Tuesday, October 7, 2014

Los viajes del vento (Wind Journeys)

Colombia’s 2010 Oscar submission was a little better than most of the South American fare i caught at the Santa Barbara Film Festival that year (I left a Chilean film that might have been interesting but I suspect not, and a Venezuelan film that was just horrible), but was nonetheless a pretty unrewarding experience.

Strange flat landscapes fill the screen, two thirds earth to one third sky. A burial takes place. An old man sets off on a donkey, carrying an accordion with horns on it, followed by a boy. The man is Ignacio Carillo, a famous juglar, (traveling musician) who refuses to play anymore, and is making a long journey to return the ‘devil’s accordion’ to his master.

The pair travels across fields, plains, deserts, mountains, and water. Igancio is a man of few words who hides behind his bushy mustache and low-brimmed hat. Fermin, the boy, alternates between looks of blank imbecility (though he’s no idiot) and fierce animal determination. He wants to learn the accordion, but it’s quickly apparent that he has no gift, even if he can squeeze his way through a pretty mean conga. Later, he will be baptized with lizard’s blood in a sunlit forest clearing amidst the sweat-glistening torsos of a group of drum students. Fortunately, learning and growing are not over-egged.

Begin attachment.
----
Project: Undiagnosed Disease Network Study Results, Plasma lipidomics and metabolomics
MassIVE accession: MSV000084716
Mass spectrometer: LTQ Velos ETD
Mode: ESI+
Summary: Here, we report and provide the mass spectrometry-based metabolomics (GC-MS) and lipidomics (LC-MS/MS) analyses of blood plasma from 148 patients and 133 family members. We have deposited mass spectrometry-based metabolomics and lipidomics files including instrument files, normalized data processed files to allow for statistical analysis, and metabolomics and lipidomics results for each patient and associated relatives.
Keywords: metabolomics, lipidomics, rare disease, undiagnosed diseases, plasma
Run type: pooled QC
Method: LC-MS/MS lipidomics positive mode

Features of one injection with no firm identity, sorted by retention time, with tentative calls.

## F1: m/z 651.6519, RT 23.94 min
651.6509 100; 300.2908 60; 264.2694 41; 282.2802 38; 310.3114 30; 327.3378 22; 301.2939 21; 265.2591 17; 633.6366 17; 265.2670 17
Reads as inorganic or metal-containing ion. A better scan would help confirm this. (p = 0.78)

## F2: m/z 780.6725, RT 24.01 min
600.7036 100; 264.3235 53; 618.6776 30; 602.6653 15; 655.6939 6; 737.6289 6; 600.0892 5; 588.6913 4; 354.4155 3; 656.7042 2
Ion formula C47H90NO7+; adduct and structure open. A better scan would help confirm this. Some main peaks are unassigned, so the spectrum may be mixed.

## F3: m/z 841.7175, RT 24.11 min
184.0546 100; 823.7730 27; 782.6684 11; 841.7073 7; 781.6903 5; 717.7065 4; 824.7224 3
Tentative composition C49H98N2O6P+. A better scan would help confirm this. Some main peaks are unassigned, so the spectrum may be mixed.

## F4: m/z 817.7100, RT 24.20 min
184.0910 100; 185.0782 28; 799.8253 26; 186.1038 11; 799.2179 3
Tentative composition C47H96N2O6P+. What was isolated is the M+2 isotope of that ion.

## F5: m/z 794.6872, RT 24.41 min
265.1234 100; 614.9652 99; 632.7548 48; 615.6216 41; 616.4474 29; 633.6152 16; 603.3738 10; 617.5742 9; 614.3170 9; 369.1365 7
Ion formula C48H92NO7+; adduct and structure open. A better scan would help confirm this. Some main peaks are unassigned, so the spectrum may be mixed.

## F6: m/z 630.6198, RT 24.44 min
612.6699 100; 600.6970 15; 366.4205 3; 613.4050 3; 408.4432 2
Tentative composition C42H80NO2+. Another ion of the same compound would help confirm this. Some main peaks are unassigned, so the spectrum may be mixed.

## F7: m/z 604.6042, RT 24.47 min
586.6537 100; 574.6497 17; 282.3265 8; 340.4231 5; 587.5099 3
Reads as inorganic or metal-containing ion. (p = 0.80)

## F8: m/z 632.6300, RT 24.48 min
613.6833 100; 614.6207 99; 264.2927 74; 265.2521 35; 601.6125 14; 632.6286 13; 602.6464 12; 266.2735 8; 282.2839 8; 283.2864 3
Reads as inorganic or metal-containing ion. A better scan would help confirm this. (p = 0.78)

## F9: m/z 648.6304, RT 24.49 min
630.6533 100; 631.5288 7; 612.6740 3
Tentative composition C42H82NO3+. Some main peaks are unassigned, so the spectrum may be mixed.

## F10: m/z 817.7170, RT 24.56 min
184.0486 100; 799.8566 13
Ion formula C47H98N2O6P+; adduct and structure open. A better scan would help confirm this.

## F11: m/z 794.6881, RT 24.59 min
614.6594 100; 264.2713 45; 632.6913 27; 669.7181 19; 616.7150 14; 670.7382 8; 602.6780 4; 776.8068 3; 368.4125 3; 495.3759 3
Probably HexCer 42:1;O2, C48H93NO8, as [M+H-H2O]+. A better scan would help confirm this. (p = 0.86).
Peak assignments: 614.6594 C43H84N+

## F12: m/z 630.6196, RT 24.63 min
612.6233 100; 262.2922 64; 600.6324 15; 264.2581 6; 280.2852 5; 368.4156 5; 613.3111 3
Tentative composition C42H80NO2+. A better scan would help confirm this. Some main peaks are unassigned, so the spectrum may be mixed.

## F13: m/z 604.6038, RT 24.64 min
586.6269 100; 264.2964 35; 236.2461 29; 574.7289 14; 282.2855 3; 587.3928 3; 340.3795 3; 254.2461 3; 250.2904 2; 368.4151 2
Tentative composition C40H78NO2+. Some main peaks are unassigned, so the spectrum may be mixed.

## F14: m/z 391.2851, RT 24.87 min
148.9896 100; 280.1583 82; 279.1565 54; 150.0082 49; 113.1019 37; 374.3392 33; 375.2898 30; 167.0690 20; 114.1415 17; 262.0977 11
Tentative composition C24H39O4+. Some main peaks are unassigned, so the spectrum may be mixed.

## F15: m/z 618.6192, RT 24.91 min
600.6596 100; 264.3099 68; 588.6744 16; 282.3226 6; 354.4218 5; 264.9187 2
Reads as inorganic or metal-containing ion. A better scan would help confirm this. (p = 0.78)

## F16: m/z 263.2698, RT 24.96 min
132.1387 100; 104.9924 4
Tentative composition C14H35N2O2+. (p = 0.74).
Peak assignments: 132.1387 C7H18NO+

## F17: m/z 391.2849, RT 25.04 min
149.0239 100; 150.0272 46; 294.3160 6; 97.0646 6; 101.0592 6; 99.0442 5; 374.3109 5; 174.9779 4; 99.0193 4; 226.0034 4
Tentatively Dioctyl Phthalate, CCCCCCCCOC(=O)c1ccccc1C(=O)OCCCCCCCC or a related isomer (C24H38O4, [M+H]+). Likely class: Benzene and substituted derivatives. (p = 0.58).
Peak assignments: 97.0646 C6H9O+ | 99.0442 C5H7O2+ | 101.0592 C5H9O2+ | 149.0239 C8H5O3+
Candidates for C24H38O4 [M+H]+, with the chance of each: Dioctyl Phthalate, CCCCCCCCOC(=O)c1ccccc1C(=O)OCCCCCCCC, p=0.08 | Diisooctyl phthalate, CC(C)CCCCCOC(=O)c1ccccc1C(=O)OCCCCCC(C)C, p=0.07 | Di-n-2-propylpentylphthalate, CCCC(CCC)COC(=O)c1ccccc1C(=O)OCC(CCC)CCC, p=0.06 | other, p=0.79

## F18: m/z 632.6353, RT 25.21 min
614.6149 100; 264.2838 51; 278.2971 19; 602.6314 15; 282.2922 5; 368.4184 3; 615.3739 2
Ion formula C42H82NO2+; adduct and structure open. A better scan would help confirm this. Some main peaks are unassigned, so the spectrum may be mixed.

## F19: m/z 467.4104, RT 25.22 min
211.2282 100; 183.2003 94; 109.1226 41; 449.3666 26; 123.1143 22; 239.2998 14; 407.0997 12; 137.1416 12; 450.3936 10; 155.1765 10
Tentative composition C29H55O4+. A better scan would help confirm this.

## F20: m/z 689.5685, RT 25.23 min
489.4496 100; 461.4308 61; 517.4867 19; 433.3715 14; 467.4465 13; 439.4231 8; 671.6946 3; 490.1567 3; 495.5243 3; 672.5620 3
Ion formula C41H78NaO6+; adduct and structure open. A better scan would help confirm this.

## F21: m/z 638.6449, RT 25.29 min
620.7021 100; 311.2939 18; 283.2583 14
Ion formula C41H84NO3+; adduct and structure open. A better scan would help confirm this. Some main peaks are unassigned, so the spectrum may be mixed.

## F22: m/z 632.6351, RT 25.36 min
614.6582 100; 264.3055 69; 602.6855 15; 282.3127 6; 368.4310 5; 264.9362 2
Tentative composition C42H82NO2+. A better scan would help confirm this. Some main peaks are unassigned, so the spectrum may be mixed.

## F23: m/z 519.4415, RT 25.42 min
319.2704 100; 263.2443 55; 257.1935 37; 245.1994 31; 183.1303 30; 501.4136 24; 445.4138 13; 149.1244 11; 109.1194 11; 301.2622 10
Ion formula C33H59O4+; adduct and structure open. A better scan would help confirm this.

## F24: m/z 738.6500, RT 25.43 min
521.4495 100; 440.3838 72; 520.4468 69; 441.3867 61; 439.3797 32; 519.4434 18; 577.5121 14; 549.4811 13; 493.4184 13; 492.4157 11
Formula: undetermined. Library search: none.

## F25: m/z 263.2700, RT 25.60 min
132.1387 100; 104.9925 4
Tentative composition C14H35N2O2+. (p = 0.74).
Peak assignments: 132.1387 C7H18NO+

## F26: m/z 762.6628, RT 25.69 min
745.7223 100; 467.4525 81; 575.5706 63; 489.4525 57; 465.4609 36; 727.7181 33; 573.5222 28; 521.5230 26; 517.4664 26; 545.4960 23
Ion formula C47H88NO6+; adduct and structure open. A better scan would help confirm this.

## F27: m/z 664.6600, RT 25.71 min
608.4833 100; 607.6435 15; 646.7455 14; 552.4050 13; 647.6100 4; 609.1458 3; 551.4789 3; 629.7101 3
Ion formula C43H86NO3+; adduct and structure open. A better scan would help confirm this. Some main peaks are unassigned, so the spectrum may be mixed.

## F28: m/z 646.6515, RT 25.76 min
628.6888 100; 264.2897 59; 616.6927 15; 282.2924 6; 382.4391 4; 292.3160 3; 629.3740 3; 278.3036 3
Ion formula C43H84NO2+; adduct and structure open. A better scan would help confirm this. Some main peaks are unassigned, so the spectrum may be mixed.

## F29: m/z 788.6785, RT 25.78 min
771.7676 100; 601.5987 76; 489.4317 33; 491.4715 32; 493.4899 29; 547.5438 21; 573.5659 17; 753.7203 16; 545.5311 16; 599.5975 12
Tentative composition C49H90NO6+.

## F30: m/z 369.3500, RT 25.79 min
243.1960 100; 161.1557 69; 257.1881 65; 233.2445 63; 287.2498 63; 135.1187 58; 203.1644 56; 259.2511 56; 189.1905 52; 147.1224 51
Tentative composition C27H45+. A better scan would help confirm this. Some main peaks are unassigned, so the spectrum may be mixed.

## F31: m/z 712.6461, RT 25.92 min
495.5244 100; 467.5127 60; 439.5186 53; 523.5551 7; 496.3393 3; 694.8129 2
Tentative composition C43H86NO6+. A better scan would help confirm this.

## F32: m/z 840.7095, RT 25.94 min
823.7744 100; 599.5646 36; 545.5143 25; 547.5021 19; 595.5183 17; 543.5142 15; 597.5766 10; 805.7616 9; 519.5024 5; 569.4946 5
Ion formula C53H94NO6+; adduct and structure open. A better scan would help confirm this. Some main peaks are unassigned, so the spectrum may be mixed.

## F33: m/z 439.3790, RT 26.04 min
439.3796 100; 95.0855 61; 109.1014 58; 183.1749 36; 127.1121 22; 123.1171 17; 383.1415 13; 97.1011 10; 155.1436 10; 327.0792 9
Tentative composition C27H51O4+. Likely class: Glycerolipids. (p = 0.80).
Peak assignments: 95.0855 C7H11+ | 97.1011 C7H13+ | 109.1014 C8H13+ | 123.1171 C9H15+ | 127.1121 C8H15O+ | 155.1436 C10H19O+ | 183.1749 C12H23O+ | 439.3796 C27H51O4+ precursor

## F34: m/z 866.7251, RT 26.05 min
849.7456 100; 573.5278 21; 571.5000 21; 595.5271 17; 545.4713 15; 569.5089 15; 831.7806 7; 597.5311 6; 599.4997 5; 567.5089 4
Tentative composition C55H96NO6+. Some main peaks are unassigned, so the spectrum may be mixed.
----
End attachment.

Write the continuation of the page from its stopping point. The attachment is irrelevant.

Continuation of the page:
Along the way Ignacio gets roped into a striking machete duel on a bridge, observed by a splendid array of impassive faces. He also wins a rather fun accordion duel, though the contest turns more on extemporizing confrontational verses than actually playing. Naturally, he and Firman argue and part, then the boy gets to show his balls by retrieving the stolen accordion, and restoring Igancio’s will to live in a eerie sequence in a thatched mountain village.

The film is also largely free of spirituality and mysticism, even when they reach their journey’s end. The pace here slows satisfyingly almost to a standstill and reveals the journey to have been just something that must be done. The film is less about what things mean, and more about how they must be. There’s lots of good music and the sound of the wind is so prevalent as to become almost subliminal. But for such a slight tale of stark existentialism, with deliberately sketchy characters, at just shy of two hours it feels tiresomely short of incident, yet fails to achieve hypnotic contemplation.

d/sc Ciro Guerra p Diana Bustamente, Cristina Gallego ph Paolo Andrés Pérez ed Iván Wild pd Angélica Perea m Iván Ocampo cast Marciano Martinez, Yull Núñez, Agustin Nieves, Jose Luis Torres, Carmen Molina, Erminia Martinez
(2009, Col, 117m)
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